O-Chem in Real Life: Polycyclic Aromatic Hydrocarbons (PAH's)

Here are some aromatic compounds. Benzene we know, of course. The other, larger, structures, are also aromatic based on Huckels rule, i.e. (4n + 2) electrons in a cyclic loop.

PAH's are often termed "persistent", or "bioaccumulative". This means that they are difficult to metabolize and/or excrete, and thus tend to accumulate in the body. PAH's are usually pretty toxic too! Exposure to PAH's usually occurs by breathing air contaminated by wild fires or coal tar, or by eating foods that have been grilled. Other sources include industrial processes, transportation, energy production and use, smoking tobacco, and disposal activities such as open trash burning. Not good, huh?

To understand some of the problem, let's compare benzene and toluene. Benzene is considered carcinogenic, whereas toluene is much less toxic. We would oxidize toluene into benzoic acid in the lab (or on midterm 3!) using permanganate. Enzyamtic conversion of toluene to benzoic in the liver renders it water soluble and excretable via the kidneys. Corresponding oxidation of the pure aromatic structure benzene is not possible.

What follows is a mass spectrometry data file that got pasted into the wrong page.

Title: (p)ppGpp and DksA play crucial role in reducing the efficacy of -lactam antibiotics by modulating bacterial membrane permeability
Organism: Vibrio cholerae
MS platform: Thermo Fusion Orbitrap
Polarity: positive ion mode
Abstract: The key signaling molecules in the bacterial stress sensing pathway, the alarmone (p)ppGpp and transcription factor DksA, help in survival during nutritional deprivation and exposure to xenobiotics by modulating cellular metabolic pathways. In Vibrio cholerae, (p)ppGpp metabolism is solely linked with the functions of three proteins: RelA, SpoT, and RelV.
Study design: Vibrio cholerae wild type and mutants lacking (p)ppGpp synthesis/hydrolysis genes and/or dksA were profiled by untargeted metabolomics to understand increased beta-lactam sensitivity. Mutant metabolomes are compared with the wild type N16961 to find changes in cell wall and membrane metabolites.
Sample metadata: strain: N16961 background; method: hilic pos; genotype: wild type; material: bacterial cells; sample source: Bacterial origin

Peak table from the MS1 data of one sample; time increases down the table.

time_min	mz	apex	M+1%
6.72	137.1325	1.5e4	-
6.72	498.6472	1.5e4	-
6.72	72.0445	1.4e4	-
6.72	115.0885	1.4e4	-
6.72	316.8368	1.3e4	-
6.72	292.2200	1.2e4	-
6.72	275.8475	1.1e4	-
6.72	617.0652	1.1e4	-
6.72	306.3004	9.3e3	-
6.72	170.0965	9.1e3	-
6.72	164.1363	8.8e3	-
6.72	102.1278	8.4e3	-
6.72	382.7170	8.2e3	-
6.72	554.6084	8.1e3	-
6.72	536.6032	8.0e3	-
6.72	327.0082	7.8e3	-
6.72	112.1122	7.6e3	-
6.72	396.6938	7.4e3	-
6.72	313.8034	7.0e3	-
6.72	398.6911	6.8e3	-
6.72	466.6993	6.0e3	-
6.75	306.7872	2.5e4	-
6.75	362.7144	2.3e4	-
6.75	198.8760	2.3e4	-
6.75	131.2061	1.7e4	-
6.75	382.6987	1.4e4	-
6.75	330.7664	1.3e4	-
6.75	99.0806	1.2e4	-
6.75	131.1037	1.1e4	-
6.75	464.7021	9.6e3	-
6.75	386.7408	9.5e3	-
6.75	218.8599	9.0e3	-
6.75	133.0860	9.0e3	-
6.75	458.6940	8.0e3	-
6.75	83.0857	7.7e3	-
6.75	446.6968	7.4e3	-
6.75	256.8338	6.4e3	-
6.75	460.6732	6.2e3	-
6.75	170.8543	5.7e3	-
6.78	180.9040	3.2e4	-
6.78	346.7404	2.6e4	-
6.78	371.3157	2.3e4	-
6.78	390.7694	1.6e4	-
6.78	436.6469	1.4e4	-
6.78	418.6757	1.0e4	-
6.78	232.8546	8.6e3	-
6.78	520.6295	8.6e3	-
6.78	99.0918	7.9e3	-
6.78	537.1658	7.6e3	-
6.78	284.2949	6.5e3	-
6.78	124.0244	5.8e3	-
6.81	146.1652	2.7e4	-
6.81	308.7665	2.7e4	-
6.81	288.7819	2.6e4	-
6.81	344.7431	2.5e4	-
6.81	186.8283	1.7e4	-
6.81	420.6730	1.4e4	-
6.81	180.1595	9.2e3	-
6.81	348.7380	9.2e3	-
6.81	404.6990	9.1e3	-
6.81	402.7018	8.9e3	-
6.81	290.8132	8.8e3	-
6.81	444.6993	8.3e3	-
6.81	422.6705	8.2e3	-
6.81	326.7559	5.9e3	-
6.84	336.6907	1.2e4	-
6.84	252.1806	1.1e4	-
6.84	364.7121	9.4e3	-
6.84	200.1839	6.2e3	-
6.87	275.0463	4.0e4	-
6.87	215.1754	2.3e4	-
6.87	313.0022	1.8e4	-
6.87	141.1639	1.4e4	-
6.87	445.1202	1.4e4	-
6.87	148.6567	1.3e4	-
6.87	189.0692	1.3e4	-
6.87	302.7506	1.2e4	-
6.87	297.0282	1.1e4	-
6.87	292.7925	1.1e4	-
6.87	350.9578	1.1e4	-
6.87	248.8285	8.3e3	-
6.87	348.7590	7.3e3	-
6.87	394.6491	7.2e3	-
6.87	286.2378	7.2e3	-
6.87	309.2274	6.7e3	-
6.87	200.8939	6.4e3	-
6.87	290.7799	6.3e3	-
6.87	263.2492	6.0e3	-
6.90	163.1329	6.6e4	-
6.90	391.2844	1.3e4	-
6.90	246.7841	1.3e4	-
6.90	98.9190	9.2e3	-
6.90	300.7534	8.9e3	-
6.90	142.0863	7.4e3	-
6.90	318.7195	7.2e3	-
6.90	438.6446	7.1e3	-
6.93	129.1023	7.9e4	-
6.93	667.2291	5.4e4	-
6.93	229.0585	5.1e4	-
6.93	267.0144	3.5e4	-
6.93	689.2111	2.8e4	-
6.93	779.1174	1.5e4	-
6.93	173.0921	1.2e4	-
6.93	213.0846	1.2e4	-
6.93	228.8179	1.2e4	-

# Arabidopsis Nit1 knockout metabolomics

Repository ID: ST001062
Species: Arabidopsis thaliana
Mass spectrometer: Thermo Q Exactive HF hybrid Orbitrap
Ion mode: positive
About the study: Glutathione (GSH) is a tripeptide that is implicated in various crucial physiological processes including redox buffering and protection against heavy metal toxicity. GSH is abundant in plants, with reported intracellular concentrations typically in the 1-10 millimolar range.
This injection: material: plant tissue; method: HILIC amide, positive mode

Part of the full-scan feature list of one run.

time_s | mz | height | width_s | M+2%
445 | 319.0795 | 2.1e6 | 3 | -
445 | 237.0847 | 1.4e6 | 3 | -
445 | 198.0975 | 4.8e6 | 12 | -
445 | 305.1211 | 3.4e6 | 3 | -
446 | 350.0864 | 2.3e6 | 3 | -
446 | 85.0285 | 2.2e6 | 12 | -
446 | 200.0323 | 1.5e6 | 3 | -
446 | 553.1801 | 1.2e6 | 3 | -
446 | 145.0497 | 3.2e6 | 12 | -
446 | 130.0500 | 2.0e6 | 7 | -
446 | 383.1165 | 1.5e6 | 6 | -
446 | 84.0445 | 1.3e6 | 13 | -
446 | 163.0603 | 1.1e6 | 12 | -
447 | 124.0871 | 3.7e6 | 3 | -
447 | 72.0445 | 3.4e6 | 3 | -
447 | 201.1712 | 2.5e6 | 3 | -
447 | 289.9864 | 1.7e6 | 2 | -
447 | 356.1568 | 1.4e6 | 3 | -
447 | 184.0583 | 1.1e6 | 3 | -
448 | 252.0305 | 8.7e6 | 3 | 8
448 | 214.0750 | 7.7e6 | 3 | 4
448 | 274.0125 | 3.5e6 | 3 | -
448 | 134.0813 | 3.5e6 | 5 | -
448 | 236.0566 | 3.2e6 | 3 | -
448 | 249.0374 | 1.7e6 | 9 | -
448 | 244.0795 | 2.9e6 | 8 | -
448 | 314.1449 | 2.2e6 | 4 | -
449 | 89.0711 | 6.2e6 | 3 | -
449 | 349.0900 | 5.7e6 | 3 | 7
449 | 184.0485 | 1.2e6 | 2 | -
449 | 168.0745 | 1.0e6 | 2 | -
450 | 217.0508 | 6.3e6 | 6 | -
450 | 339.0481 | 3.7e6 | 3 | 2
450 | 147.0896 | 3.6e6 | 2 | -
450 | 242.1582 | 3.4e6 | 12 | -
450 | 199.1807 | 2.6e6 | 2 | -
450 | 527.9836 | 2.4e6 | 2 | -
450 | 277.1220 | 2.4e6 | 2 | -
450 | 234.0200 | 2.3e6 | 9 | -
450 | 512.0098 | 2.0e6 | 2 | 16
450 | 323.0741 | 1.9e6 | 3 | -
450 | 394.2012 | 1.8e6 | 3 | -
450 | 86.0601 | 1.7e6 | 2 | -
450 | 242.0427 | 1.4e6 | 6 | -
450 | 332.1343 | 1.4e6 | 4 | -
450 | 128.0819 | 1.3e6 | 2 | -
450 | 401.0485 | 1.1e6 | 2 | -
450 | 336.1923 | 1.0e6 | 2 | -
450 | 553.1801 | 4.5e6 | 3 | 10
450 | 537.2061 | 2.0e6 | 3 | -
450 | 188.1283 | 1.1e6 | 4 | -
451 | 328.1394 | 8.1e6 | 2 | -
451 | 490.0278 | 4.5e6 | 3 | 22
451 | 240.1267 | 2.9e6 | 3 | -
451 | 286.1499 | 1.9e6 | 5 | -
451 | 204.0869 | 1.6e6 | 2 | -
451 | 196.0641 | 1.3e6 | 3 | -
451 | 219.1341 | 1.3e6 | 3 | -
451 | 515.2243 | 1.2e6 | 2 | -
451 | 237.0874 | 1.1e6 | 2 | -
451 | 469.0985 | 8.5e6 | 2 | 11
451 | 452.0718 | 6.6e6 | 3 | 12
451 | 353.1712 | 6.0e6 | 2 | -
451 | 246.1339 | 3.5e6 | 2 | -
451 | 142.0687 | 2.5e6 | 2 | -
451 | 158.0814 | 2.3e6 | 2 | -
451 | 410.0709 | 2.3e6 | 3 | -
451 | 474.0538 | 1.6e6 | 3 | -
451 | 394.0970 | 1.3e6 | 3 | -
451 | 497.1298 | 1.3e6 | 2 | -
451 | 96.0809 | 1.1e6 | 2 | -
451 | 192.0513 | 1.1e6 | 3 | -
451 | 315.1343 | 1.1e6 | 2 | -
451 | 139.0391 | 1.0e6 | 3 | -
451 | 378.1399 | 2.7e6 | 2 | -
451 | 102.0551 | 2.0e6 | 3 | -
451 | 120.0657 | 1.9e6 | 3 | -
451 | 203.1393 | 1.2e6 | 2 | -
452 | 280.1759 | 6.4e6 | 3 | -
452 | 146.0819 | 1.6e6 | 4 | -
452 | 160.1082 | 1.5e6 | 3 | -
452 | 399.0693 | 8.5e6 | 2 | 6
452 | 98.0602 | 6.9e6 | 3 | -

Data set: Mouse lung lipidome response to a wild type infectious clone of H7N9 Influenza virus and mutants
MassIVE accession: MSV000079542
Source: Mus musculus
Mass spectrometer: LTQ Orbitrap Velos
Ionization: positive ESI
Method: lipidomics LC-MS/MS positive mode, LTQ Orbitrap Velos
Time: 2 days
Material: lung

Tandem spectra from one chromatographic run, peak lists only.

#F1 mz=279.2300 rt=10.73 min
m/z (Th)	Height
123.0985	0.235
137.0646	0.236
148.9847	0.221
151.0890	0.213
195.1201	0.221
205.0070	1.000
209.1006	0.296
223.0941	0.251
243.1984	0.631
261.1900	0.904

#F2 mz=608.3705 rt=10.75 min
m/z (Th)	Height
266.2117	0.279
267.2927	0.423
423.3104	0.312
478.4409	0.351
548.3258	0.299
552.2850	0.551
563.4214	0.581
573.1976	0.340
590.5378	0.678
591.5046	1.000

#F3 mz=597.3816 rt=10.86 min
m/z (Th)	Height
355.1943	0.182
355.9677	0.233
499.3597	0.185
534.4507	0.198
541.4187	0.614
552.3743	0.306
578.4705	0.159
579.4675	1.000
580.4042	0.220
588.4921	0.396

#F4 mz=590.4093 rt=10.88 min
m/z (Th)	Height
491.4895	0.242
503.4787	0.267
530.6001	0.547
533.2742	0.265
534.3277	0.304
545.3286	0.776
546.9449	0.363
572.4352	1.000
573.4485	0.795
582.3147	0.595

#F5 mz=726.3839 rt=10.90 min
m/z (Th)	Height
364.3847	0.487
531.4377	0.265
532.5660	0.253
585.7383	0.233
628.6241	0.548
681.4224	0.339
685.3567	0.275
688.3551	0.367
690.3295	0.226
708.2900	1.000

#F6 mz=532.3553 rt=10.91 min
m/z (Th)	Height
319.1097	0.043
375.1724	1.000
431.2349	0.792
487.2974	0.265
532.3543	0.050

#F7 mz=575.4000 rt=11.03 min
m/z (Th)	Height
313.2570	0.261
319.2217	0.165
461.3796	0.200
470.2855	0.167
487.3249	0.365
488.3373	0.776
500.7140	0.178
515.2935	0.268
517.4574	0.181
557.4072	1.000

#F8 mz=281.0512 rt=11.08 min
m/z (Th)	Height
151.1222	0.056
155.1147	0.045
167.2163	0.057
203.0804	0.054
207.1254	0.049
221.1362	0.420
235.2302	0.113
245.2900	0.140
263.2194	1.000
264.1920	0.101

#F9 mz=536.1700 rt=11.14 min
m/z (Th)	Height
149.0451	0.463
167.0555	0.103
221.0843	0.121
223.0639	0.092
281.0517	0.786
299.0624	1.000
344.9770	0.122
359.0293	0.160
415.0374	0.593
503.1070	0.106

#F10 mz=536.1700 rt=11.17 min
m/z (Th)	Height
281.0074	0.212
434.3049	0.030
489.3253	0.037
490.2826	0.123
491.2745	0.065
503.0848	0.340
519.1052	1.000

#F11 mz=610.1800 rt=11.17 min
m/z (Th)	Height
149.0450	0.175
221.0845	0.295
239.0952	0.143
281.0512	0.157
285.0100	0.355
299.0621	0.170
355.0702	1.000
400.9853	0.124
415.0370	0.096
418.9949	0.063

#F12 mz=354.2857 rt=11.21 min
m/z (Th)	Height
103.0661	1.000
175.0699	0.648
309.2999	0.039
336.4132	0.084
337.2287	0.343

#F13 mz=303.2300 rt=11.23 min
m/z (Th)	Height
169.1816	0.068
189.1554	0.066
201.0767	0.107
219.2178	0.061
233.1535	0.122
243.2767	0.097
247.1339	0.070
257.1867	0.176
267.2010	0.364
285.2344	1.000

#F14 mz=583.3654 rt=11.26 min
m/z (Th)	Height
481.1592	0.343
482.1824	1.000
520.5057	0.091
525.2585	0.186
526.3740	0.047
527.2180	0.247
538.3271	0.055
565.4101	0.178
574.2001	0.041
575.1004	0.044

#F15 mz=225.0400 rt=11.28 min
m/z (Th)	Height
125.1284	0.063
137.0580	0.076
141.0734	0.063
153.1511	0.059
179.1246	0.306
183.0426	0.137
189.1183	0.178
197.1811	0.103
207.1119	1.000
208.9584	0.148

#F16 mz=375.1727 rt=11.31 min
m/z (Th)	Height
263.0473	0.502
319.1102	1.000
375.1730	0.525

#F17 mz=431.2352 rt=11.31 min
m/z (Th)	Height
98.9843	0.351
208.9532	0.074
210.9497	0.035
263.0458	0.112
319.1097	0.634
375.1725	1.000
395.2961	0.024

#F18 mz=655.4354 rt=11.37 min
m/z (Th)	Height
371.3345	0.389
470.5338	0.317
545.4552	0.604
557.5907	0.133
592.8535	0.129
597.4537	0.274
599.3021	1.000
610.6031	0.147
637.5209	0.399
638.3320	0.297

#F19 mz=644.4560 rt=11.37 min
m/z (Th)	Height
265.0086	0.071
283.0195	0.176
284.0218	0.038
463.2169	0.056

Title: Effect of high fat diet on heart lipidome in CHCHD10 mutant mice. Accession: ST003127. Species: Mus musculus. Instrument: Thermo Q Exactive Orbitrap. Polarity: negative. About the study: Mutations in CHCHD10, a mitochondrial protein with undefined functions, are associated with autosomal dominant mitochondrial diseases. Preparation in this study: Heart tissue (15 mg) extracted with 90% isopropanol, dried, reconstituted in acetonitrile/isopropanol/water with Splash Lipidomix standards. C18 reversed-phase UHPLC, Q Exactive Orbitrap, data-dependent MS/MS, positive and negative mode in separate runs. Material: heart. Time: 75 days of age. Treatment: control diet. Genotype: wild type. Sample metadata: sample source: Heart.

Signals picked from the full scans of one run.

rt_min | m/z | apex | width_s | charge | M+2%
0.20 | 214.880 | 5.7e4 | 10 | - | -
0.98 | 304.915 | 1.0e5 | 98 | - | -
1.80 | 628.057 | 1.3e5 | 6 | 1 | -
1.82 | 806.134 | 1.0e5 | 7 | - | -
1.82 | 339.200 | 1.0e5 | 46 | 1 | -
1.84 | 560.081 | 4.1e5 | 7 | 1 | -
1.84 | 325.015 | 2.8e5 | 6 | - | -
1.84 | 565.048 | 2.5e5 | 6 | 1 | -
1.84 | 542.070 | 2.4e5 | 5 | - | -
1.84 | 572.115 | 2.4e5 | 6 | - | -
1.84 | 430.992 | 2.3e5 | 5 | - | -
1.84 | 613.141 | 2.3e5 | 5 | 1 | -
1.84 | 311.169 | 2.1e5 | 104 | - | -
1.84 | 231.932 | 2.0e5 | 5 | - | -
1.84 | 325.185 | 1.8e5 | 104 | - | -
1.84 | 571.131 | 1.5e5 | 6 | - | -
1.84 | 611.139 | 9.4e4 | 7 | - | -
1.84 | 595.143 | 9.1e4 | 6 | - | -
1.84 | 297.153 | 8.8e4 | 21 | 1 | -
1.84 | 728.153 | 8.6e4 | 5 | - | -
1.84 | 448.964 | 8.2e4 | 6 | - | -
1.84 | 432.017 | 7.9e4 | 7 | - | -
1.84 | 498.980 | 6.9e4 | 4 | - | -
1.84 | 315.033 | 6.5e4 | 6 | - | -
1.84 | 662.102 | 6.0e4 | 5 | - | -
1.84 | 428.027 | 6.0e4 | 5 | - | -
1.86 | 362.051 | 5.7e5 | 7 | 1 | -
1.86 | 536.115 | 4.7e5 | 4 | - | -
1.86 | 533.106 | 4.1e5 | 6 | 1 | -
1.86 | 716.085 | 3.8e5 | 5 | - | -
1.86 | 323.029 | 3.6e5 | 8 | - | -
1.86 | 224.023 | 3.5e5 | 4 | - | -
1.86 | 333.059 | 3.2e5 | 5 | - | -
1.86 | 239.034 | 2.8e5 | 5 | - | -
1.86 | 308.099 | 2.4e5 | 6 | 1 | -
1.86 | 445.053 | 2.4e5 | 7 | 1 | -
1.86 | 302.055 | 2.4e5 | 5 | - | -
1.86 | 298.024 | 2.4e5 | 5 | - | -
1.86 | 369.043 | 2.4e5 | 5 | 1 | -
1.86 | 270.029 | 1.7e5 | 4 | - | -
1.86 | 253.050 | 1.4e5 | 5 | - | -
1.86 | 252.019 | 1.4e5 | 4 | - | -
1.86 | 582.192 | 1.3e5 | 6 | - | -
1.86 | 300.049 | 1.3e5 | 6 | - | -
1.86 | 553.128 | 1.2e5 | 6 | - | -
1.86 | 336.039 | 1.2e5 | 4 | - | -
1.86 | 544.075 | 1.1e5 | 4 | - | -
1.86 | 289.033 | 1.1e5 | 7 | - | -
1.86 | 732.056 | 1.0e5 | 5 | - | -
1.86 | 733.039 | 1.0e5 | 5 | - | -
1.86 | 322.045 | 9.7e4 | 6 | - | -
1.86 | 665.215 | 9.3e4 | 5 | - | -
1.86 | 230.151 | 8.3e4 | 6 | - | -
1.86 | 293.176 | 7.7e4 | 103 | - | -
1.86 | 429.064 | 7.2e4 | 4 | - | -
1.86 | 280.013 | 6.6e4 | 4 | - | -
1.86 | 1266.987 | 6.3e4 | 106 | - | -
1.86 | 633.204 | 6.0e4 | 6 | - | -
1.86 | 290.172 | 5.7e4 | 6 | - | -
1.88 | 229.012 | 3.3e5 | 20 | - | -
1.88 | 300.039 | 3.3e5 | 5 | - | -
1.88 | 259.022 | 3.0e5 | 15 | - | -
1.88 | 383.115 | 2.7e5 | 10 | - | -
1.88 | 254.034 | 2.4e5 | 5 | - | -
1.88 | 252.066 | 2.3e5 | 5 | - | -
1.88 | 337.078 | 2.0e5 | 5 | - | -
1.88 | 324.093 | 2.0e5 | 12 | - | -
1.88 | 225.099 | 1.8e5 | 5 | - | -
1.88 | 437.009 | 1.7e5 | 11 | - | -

Why does Dr. Gould care about the carcinogenicity of benzene? 

With increasing number of rings, the aromatic rings of PAH's do become more reactive. This is because the large the number of electrons in the aromatic system, the higher the energy of the HOMO. At its root, all oxidations can be understood as starting by removal of a single electron, and this is easier the higher the energy of the electrons in the HOMO. The multi-ring Benzopyrene (see above) was one of the PAH's earliest identified as a carcinogen. It was found by extraction of TWO TONS(!!) of gas-works pitch, and is now recognised as the first industrially generated chemical carcinogen

Actually, it is perhaps better defined as an "indirect" carconogen. This large ring system IS oxidized in the liver (the liver is just doing it's job, trying to oxidized everything that comes its way!) using the enzymes Arylhydrocarbon Hydroxylase (AHH) and Epoxide Hydratase (EH), to form the maroon epoxy-diol below. This epoxy-diol can intercalate between the bases in DNA, and the epoxide can act as an electrophile to one of the amines of the DNA purine bases, forming a DNA adduct that blocks normal DNA replication.

Of course, tomorrow you may be hit by a bus, so why worry!